While keto seems to be getting attention today, it’s not new. Thom King, president, Icon Foods, said, “2021 marks 100 years of the ketogenic diet being used to help with neurodegenerative disorders, in particular epilepsy, which is prevalent in 1% of the world’s population.”
The global ketogenic diet food market is forecasted to reach US$12.35 billion in 2024 at an estimated compound annual growth rate (CAGR) of 5.3%, according to a press release from Reportlinker.com. European consumers dominate the market, followed by North Americans.
The sweet spot for the food industry is to formulate foods that appeal and deliver the nutritional targets dieters want and, in some cases, the sweetness they miss. But formulating keto is especially challenging because it has very stringent parameters.
The keto diet is rich in lipids. The classic diet used for medical therapy is 90% fat. The goal is to reach a ratio of four portions of fat to one portion of protein plus carbohydrate (Frontiers in Neuroscience 2019:13:5) Fats become the primary fuel source of the body. Catabolism of fatty acids in the liver produces ketone bodies. This fat-burning pathway is called ketogenesis.
According to Harvard T.H. Chan School of Public Health, there are different versions of the keto diet, but they all reduce carbs. Total carbohydrate intake can range from 20 g to 50 g per day. Fat content provides the lion’s share of calories —70% to 80% of total daily calories. General recommendations call for 5% to 10% of calories from carbohydrates and 10% to 20% protein.
But, not all carbohydrates count. King, who is also author of the book “Guy Gone Keto,” explained net carbs is a term used for food manufacturers to account for foods containing fiber and sugar alcohols that don’t have a big impact on blood sugar levels. Simply subtract fiber and sugar alcohols from total carbohydrates to calculate net carbs.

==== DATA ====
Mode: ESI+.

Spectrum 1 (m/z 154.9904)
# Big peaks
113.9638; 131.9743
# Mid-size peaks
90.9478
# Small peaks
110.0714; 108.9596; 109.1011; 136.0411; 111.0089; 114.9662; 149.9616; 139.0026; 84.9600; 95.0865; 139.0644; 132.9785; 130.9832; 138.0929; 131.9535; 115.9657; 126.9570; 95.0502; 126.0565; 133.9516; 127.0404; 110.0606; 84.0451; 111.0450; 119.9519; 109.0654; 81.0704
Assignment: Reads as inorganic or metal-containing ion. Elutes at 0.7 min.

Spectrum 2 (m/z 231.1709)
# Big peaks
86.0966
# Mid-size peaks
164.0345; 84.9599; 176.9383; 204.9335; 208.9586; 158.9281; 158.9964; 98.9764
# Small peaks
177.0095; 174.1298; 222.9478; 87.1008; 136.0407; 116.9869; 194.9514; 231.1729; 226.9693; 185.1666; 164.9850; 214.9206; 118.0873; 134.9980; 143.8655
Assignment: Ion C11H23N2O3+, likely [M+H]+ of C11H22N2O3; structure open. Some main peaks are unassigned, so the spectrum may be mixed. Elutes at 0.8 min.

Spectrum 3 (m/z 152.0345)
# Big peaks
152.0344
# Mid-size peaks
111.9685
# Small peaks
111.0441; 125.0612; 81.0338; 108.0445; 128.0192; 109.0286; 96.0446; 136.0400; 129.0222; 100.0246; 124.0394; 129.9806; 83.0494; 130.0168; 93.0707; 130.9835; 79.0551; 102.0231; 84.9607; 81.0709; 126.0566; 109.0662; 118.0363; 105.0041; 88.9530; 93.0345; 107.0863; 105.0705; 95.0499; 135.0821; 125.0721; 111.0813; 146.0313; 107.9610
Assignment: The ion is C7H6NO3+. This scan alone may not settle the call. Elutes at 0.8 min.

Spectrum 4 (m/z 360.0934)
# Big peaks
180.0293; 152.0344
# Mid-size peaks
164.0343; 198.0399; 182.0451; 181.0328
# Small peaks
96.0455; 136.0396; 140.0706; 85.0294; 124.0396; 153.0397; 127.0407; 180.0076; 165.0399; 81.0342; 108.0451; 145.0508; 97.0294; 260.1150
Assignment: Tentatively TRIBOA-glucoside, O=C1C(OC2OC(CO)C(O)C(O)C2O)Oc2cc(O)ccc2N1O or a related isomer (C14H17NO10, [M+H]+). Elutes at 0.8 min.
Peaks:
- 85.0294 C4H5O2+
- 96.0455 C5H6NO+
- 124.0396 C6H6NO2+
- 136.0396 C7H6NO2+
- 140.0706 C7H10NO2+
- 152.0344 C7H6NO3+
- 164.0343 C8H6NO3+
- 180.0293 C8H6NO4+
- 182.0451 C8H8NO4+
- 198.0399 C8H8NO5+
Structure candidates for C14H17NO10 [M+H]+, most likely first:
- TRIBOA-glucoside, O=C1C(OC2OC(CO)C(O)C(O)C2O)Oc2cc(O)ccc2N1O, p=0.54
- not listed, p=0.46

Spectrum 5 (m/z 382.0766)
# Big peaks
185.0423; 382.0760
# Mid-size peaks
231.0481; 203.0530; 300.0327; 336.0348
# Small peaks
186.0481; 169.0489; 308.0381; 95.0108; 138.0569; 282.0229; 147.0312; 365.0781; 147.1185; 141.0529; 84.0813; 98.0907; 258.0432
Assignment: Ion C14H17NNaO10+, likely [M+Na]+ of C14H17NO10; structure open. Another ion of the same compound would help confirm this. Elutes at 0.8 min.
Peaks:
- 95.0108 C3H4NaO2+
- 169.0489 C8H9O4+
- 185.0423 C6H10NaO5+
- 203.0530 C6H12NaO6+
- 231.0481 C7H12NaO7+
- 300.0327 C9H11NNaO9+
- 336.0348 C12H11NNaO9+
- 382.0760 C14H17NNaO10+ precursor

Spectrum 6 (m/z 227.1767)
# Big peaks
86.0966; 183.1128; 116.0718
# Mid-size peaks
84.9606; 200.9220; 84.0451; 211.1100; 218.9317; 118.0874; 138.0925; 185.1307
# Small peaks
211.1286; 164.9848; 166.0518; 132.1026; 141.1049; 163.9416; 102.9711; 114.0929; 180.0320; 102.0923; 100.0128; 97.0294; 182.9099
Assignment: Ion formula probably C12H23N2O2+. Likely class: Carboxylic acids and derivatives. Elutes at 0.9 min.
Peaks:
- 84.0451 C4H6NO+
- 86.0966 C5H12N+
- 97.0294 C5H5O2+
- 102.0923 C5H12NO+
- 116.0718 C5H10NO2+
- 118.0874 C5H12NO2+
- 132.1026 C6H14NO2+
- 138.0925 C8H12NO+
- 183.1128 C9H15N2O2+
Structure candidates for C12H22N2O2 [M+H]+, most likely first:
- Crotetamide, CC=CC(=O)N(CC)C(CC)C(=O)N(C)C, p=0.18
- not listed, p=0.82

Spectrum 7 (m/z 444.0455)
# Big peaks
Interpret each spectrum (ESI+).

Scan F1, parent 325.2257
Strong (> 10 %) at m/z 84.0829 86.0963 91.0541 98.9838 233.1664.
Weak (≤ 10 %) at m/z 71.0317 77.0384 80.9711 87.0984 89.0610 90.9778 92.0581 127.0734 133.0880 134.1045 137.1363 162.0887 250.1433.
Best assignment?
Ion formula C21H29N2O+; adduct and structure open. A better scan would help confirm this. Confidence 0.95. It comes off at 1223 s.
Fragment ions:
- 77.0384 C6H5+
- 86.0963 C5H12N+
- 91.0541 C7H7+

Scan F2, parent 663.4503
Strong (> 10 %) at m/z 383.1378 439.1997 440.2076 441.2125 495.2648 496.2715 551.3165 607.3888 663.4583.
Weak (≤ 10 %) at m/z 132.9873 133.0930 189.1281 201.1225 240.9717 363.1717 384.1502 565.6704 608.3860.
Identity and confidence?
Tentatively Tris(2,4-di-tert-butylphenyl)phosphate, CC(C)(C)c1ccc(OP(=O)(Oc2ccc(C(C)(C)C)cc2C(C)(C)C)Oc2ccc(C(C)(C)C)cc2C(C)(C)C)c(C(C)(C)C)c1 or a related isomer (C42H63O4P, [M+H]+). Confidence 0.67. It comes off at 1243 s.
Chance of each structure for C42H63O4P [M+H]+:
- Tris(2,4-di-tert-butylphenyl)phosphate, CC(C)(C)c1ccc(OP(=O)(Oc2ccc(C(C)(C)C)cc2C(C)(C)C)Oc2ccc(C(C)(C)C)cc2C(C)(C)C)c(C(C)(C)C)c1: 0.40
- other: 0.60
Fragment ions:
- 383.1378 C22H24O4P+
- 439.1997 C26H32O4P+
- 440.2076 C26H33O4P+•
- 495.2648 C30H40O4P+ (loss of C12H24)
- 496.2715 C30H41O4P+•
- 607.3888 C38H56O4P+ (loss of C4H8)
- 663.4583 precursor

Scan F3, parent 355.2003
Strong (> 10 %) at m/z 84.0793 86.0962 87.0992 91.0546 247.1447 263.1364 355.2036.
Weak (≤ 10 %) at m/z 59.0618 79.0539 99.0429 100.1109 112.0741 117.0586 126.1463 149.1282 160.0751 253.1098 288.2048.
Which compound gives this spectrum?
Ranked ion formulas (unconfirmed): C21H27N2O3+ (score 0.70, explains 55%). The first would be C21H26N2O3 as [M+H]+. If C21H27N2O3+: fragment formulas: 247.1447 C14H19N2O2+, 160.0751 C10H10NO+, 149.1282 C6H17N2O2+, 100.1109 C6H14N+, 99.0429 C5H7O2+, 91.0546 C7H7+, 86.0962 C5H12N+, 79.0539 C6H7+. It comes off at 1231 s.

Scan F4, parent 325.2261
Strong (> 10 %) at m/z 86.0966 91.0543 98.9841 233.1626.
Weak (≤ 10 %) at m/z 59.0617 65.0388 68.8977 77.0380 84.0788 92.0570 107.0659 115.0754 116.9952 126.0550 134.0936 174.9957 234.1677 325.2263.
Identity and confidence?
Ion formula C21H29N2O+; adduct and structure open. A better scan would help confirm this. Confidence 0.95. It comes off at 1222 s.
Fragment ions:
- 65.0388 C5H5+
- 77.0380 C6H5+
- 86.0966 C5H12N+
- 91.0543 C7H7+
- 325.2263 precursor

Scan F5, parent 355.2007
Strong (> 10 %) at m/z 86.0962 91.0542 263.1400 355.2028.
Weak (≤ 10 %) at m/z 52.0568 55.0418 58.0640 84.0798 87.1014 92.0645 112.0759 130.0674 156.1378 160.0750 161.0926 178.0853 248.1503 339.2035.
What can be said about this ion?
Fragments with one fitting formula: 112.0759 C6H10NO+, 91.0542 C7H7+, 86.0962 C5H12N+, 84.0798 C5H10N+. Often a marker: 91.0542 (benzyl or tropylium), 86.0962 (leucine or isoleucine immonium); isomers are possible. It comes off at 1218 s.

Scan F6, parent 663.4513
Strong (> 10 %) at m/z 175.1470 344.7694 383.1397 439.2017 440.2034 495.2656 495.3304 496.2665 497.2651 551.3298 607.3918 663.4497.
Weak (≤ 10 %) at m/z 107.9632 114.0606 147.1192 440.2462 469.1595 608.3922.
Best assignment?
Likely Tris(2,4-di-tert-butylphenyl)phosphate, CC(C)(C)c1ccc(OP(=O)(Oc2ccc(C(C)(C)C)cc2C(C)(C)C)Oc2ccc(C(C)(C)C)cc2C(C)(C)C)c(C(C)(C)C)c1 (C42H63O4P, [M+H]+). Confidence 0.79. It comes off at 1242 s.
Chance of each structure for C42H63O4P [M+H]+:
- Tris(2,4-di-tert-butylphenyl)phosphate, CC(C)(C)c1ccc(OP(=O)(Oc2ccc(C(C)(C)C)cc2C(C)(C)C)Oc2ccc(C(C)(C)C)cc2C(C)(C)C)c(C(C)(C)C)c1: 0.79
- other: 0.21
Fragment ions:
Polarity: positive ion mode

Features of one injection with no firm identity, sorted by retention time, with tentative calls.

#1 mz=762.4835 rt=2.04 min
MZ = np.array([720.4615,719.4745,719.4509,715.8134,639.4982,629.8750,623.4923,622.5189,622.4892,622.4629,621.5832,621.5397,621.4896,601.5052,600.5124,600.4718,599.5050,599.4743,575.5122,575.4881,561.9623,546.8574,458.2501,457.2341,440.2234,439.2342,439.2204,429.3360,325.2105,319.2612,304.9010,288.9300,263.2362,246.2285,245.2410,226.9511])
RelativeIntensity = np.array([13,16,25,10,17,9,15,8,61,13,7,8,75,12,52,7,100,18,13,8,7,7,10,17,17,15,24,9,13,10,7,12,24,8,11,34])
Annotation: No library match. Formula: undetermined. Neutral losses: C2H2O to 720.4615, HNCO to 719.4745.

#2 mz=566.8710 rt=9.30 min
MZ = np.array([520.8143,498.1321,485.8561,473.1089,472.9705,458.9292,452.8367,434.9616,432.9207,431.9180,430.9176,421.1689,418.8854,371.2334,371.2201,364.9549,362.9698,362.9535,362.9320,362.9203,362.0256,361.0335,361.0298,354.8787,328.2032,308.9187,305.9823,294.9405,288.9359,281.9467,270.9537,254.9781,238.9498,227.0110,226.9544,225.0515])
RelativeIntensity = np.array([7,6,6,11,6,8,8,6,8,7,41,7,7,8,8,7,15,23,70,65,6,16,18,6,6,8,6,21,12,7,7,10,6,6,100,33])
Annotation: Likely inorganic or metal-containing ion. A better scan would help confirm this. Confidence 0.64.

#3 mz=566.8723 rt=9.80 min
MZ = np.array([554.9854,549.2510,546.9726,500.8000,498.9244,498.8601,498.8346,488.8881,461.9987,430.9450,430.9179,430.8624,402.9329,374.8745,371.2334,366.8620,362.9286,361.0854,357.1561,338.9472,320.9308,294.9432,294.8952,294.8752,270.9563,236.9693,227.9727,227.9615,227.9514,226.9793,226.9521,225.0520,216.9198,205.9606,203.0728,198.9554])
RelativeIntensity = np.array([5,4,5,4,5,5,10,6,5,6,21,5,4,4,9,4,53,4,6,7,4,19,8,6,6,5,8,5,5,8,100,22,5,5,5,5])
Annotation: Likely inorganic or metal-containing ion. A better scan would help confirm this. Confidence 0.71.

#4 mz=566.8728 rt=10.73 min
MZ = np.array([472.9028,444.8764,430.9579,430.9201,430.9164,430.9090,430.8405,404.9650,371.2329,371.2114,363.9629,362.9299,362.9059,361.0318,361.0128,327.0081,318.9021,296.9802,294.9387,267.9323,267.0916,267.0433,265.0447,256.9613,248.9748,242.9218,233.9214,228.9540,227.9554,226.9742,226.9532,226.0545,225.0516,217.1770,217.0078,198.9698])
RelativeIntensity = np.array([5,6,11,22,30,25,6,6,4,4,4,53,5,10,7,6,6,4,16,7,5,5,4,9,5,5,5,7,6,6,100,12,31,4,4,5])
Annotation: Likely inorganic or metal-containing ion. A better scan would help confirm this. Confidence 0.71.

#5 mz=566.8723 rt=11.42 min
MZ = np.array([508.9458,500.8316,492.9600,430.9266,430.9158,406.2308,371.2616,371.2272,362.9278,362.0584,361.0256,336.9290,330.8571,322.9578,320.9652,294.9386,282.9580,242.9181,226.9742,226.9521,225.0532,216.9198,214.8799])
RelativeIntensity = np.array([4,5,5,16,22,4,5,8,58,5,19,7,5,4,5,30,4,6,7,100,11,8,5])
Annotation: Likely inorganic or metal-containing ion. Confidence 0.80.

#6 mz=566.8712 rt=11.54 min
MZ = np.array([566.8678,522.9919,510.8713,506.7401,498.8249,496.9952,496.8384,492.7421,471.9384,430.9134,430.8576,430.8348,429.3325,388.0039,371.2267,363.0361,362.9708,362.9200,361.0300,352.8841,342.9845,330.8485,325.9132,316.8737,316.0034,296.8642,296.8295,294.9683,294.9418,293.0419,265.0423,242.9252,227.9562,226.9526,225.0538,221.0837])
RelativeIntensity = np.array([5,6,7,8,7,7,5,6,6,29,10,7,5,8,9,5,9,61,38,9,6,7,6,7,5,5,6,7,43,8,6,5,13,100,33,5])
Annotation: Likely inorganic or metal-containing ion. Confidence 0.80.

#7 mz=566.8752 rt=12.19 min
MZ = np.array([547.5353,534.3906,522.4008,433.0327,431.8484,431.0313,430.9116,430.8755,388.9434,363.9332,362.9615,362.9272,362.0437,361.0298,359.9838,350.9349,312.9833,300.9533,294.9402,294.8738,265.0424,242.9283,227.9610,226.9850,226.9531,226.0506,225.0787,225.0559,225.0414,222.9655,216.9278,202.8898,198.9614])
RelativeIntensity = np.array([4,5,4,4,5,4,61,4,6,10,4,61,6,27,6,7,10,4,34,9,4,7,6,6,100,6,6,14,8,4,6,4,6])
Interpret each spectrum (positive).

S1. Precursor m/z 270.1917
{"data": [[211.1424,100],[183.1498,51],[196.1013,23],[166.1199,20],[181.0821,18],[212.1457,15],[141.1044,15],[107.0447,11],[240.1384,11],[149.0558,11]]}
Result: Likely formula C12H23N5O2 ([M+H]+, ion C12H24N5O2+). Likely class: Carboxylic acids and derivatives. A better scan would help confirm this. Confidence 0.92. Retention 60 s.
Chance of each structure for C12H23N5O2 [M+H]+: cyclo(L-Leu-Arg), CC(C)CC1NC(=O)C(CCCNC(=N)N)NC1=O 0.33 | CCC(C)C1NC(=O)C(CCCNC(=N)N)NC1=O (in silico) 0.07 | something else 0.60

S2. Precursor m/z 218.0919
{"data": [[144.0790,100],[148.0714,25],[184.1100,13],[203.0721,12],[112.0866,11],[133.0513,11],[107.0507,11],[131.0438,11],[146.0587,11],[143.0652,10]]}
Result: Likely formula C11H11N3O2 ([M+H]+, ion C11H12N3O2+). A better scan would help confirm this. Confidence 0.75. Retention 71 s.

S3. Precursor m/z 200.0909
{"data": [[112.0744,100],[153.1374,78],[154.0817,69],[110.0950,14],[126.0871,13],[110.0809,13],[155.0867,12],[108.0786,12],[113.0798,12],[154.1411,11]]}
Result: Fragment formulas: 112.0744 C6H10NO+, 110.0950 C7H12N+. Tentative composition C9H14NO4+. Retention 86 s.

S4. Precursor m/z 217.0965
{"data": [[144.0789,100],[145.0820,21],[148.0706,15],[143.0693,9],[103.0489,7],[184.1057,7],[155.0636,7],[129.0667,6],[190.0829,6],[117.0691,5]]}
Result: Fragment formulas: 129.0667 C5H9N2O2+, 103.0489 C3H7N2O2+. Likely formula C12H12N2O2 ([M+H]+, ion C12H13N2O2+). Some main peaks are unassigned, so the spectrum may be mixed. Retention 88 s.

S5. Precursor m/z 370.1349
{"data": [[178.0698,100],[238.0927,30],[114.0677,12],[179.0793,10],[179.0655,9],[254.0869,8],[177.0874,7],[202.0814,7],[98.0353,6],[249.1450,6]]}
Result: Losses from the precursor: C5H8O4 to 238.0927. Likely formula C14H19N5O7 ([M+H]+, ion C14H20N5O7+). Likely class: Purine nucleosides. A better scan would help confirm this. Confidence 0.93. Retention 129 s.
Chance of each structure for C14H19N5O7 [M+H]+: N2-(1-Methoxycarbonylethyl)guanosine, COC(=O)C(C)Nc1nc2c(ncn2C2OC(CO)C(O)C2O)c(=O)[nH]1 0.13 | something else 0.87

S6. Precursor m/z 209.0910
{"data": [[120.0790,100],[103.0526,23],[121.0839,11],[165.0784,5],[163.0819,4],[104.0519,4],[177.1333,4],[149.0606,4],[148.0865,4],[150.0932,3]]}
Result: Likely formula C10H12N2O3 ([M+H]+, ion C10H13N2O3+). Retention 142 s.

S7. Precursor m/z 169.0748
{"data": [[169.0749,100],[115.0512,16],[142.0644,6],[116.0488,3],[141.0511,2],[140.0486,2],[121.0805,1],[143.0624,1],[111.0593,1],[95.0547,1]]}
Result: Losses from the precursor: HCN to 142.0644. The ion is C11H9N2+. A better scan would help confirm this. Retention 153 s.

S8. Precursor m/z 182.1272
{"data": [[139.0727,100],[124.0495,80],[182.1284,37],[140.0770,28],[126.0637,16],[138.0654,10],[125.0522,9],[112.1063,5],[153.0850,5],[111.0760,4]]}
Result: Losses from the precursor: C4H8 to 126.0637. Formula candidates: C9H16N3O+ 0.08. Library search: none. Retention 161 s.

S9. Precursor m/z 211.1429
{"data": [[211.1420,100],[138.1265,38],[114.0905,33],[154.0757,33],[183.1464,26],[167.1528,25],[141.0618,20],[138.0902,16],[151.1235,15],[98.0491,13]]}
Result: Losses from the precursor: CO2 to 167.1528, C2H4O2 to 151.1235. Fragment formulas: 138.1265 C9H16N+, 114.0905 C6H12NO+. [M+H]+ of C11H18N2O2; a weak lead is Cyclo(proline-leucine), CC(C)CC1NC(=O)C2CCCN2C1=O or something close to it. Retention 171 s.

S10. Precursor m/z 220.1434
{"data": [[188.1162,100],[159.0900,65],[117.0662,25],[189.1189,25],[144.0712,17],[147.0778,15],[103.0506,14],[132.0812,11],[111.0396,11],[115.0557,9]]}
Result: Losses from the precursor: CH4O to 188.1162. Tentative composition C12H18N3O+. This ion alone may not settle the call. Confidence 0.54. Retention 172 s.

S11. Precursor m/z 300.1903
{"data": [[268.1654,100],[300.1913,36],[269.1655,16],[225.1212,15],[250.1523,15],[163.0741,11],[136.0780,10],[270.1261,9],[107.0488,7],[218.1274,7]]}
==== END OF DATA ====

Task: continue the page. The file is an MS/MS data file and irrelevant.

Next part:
Keto certification is a path to enhanced consumer trust. Ketogenic.com is one such ketogenic certification program. “We are the only certification that conducts testing on products,” said Chelsea Malone, M.S., ketogenic certified manager, Ketogenic.com. “While other certification bodies only review a nutrition label, we conduct blood testing on all products that are certified through our program.”
The Ketogenic Certified logo gives companies a competitive edge in an otherwise saturated market. She calls out some key benefits, including consumer trust. “Studies show sales increase if consumers feel like they can trust the product,” she said. “When consumers see this logo, they know they are picking a high-quality, ketogenic product. Marketing [is important as well].”
To read more check out the Food & Beverage Insider Formulating for the keto consumer – deep dive.
Cindy Hazen has more than 25 years of experience developing seasonings, dry blends, beverages and more. Today, when not writing or consulting, she expands her knowledge of food safety as a food safety officer for a Memphis-based produce distributor.